Last week, a securities law journal published a study illustrating how securities regulators went “soft” last year. According to the study, NYSE and NASD fined securities companies and individuals $111 million in 2006, which was lower than the $184 million in collective fines that their two regulatory units issued in 2005. Regulators only issued 19 actions of $1 million or greater. There were 25 such actions the year prior.
The report cited a similar decrease in penalties at the SEC. Penalties issued in 2005 were $1.5 billion. Penalties went down to $974 million in 2006.
Barbara Roper, Consumer Federation of America’s Director of Communications, says, however, that public-company managements and brokerage firms actually outdid themselves in their handling of research-analyst conflict, accounting scandals, and mutual fund-trading scandals.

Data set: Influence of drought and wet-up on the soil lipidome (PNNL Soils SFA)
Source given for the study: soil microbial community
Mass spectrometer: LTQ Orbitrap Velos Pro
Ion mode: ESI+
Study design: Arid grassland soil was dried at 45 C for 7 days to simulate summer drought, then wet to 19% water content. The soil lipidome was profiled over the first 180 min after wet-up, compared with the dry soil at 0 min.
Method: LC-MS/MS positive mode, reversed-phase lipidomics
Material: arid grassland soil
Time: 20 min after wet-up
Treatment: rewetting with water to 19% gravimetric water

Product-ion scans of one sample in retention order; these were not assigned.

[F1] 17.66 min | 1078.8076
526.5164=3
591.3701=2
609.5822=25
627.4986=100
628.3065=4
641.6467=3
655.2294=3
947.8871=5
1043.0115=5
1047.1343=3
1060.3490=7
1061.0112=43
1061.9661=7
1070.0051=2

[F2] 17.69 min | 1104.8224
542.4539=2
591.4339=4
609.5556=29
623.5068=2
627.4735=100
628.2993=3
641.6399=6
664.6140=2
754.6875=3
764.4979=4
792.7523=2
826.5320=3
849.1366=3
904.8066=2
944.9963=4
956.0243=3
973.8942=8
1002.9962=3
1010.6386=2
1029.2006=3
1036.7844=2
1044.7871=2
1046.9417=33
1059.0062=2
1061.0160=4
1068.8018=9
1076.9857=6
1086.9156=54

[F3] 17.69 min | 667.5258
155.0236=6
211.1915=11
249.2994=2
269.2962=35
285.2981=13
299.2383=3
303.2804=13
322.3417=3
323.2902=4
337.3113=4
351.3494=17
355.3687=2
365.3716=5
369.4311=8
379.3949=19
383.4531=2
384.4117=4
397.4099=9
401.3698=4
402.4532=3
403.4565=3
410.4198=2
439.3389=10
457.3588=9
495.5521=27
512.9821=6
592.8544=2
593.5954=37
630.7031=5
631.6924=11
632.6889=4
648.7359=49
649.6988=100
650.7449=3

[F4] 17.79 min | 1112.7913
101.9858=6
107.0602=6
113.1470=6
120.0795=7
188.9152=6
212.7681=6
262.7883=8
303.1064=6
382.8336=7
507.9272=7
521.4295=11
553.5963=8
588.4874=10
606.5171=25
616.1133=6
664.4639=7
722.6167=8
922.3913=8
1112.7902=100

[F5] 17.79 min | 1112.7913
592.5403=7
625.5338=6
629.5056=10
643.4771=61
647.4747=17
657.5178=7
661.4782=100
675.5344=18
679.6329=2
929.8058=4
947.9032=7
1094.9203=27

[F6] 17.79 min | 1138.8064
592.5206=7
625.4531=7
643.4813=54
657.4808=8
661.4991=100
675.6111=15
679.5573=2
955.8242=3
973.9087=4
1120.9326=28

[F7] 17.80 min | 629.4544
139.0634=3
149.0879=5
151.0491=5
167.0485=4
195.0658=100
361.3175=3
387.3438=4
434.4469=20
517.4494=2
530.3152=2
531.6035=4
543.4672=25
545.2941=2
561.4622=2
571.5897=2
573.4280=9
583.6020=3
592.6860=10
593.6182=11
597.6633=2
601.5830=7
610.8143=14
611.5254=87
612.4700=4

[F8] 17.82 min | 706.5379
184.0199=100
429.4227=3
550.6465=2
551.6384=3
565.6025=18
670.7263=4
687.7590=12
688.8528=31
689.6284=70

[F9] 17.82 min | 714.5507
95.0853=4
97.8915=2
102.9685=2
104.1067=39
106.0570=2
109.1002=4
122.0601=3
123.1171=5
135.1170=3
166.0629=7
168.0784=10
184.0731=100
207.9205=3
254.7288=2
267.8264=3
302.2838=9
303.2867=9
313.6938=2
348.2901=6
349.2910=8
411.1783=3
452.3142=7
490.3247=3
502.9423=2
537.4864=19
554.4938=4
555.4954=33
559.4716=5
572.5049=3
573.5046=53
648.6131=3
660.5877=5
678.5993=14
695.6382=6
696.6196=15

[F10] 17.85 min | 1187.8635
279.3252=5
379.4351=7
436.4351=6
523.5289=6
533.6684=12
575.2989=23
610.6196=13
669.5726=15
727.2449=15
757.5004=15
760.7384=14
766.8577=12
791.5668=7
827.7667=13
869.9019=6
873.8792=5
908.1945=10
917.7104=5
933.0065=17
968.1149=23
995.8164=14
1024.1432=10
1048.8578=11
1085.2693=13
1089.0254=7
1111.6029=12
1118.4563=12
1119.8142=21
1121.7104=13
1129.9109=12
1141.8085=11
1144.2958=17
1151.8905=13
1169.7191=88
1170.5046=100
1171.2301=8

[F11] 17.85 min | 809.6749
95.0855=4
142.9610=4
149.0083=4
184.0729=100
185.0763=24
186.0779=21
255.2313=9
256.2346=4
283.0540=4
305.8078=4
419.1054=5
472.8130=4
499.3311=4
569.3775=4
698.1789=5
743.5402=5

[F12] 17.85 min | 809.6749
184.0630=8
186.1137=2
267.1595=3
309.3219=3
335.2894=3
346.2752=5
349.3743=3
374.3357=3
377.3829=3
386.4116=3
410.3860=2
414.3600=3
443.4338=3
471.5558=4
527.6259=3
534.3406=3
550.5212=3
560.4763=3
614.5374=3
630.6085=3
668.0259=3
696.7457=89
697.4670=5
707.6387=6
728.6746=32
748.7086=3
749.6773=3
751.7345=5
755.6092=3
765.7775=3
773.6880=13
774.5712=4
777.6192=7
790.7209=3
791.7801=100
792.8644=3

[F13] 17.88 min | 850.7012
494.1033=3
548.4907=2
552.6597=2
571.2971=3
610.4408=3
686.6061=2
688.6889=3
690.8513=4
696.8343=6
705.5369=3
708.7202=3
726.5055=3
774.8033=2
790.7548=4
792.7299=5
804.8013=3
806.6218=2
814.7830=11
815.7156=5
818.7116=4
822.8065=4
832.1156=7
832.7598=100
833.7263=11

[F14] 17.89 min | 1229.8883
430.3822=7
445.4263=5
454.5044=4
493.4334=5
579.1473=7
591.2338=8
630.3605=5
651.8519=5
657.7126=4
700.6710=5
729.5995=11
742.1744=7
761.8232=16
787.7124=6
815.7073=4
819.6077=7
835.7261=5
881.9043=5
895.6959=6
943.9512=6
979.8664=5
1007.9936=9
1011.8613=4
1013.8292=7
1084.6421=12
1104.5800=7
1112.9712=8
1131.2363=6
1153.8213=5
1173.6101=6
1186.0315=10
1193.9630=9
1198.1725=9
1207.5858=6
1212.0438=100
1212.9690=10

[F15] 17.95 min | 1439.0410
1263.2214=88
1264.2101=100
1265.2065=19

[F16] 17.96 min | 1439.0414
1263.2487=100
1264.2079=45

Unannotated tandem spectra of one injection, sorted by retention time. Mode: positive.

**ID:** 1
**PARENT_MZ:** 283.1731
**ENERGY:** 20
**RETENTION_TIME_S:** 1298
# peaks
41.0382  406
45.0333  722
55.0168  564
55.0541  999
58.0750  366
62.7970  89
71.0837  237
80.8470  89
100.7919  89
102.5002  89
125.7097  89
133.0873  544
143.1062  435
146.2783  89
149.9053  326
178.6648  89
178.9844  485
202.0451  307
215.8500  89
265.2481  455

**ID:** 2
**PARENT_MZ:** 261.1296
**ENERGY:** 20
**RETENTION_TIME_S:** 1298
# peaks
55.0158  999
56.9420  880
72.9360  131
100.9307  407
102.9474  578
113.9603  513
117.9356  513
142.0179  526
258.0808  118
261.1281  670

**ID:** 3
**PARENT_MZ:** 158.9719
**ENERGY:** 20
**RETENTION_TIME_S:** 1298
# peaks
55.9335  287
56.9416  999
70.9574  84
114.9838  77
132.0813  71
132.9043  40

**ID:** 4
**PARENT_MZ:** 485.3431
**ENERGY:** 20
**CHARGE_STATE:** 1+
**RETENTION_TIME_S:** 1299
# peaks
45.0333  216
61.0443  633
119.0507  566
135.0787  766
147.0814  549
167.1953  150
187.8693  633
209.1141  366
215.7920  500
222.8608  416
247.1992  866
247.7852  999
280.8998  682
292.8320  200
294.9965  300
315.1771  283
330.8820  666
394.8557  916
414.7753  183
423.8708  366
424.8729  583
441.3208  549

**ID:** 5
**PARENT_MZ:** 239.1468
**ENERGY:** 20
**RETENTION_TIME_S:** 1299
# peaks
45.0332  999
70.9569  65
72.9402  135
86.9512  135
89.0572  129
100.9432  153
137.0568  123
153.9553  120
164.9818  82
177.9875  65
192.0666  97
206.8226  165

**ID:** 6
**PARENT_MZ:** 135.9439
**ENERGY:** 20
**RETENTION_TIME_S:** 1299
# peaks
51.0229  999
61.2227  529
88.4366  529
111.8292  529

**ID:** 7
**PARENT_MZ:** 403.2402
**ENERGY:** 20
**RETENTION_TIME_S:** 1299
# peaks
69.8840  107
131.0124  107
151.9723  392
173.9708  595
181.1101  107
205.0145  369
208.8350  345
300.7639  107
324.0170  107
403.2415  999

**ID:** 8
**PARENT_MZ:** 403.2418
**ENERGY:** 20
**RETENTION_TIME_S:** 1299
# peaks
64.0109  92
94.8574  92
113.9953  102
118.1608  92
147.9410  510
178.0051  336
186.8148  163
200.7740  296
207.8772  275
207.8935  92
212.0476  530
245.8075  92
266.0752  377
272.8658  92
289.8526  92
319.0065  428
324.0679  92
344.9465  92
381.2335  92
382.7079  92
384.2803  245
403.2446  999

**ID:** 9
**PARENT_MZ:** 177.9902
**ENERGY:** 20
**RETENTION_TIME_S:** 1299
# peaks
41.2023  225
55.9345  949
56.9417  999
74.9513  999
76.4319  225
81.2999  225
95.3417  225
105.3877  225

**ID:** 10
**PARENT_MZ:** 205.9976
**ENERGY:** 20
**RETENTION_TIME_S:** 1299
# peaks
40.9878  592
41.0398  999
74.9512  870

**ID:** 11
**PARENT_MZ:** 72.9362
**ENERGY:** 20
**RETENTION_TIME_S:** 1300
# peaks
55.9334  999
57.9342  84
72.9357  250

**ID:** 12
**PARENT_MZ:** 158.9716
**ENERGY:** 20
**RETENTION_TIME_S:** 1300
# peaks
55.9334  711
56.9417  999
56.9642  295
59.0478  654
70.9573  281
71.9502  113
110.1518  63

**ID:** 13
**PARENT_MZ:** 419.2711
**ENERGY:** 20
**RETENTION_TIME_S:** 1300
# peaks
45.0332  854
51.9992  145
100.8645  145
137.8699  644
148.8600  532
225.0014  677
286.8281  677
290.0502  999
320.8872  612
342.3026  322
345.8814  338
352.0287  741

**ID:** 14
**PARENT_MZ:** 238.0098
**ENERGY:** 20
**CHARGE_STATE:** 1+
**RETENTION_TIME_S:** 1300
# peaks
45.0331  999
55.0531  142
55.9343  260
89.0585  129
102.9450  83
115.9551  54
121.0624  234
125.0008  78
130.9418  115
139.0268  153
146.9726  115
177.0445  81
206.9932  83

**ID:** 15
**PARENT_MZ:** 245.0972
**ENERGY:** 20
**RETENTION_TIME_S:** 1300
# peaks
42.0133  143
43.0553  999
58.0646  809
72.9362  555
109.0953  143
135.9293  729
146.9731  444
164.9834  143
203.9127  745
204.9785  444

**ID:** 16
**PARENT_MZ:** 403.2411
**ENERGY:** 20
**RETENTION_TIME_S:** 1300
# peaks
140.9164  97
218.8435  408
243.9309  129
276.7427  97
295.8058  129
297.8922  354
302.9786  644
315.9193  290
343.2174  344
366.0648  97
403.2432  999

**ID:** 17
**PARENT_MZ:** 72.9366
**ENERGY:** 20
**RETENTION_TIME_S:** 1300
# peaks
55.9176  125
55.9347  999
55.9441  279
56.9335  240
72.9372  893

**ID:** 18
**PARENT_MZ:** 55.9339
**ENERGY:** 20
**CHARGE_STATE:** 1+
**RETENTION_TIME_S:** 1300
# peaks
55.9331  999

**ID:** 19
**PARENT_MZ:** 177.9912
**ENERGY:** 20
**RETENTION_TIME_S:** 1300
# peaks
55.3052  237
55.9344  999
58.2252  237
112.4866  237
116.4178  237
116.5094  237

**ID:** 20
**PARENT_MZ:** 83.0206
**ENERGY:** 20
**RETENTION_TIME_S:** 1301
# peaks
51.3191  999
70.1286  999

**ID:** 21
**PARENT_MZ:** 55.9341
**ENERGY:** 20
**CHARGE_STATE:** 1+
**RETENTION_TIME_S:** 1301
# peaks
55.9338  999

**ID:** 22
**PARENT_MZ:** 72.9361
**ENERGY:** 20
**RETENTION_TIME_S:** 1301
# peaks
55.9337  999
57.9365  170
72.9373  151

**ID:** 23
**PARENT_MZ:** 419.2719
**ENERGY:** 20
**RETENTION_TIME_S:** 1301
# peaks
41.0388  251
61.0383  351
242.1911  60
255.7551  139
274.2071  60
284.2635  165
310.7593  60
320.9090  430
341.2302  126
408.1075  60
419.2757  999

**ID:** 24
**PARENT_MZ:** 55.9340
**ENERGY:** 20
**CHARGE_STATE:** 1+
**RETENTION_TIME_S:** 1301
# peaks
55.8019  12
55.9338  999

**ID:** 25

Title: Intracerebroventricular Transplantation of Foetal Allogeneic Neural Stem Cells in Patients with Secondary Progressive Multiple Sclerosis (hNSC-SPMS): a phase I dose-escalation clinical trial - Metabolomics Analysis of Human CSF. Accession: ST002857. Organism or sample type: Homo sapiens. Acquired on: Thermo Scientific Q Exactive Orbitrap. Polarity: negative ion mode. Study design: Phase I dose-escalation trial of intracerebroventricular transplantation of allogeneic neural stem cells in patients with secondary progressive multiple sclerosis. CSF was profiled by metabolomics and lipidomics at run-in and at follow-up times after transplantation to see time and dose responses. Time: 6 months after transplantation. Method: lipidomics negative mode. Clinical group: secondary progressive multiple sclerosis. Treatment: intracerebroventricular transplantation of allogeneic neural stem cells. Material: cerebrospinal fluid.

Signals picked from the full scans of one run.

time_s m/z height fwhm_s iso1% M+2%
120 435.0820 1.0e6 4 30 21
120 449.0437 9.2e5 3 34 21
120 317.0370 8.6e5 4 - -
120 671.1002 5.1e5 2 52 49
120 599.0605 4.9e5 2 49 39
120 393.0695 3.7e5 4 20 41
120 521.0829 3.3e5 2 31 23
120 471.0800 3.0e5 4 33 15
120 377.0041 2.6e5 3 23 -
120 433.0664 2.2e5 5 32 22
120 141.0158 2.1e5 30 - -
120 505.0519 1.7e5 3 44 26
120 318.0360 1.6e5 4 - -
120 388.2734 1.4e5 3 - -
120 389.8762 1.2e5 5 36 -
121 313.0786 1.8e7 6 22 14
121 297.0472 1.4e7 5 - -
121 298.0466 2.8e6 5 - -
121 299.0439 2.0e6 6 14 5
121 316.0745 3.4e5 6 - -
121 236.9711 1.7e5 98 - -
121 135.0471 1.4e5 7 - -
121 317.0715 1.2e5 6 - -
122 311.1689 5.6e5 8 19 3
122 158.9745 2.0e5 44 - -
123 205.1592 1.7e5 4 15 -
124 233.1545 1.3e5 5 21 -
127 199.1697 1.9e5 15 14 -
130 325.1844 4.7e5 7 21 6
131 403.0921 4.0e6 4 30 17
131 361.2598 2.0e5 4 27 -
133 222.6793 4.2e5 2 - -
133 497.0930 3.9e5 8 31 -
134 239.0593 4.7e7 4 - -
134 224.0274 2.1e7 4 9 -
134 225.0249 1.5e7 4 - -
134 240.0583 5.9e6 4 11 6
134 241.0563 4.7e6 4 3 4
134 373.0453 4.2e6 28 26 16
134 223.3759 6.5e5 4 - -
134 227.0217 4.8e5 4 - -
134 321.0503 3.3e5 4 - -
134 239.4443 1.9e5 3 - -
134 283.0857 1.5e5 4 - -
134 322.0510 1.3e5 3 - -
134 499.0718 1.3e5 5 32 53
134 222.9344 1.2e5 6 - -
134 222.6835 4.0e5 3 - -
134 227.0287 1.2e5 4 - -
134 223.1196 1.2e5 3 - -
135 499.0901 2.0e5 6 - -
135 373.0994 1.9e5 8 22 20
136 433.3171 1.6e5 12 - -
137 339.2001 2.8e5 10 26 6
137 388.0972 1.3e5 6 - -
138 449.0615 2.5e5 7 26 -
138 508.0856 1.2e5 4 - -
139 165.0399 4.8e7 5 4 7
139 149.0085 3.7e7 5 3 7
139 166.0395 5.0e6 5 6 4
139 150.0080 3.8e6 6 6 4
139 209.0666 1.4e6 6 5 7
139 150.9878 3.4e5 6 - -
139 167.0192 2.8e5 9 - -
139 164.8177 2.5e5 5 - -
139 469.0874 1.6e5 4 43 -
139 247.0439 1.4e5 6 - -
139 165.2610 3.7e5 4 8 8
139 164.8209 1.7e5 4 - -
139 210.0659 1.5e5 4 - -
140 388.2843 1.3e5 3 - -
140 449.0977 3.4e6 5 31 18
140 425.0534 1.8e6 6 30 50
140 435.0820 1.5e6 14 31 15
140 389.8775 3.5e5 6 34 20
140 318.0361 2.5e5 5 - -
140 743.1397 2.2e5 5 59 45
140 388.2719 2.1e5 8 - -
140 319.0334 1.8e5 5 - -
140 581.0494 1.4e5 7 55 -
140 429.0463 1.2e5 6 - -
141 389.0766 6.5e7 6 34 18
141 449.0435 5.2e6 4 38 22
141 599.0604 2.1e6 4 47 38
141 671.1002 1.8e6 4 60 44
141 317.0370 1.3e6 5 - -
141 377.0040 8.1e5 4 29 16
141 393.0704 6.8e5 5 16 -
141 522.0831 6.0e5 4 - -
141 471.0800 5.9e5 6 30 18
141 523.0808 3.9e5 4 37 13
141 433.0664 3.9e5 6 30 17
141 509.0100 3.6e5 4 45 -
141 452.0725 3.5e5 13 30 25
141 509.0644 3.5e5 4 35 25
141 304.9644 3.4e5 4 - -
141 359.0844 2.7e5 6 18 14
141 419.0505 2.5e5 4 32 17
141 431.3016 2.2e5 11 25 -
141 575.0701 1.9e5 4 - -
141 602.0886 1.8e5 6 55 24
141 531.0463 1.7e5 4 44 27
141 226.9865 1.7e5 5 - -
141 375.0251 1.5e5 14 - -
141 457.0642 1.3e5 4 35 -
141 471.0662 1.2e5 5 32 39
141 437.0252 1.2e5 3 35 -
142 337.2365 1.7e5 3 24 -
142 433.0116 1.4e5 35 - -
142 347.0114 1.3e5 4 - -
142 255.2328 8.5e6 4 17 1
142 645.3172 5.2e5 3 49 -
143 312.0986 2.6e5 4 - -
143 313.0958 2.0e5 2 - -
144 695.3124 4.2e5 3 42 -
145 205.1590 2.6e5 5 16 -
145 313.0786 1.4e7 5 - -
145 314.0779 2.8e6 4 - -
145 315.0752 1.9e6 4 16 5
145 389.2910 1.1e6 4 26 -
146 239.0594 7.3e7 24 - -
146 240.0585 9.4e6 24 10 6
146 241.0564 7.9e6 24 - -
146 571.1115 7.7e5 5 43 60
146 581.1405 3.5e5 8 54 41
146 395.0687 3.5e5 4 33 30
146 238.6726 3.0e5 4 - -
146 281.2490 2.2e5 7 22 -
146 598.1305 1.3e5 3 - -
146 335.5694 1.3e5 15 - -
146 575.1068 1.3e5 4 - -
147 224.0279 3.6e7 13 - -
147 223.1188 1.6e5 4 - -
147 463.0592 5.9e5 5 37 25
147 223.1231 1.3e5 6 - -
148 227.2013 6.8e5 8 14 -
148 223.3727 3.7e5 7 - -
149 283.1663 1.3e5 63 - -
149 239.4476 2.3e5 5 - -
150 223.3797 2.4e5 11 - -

Regulators, however, are facing a definite backlash. The U.S. Chamber of Commerce and others have conducted studies that show that the U.S. could be doomed unless it cuts back on regulations and tries to compete with the lower standards that exist in other countries. Roper says that she believes regulatory agencies have reduced enforcement efforts because of the pressure to regulate less.
In 2006, NYSE and NASD brought only four actions tied to variable annuities. 35 such actions were issued in 2005. Five brokerage firms involved in “directed brokerage” cases-where the mutual funds handed the firms more business-were ordered to pay $13.1 million in fines. In 2005, 27 firms were fined $55 million in similar cases.
However, the NYSE issued 281 actions in 2006. It issued only 110 actions in 2005.
It will be important to see whether regulation numbers continue to go down in 2007.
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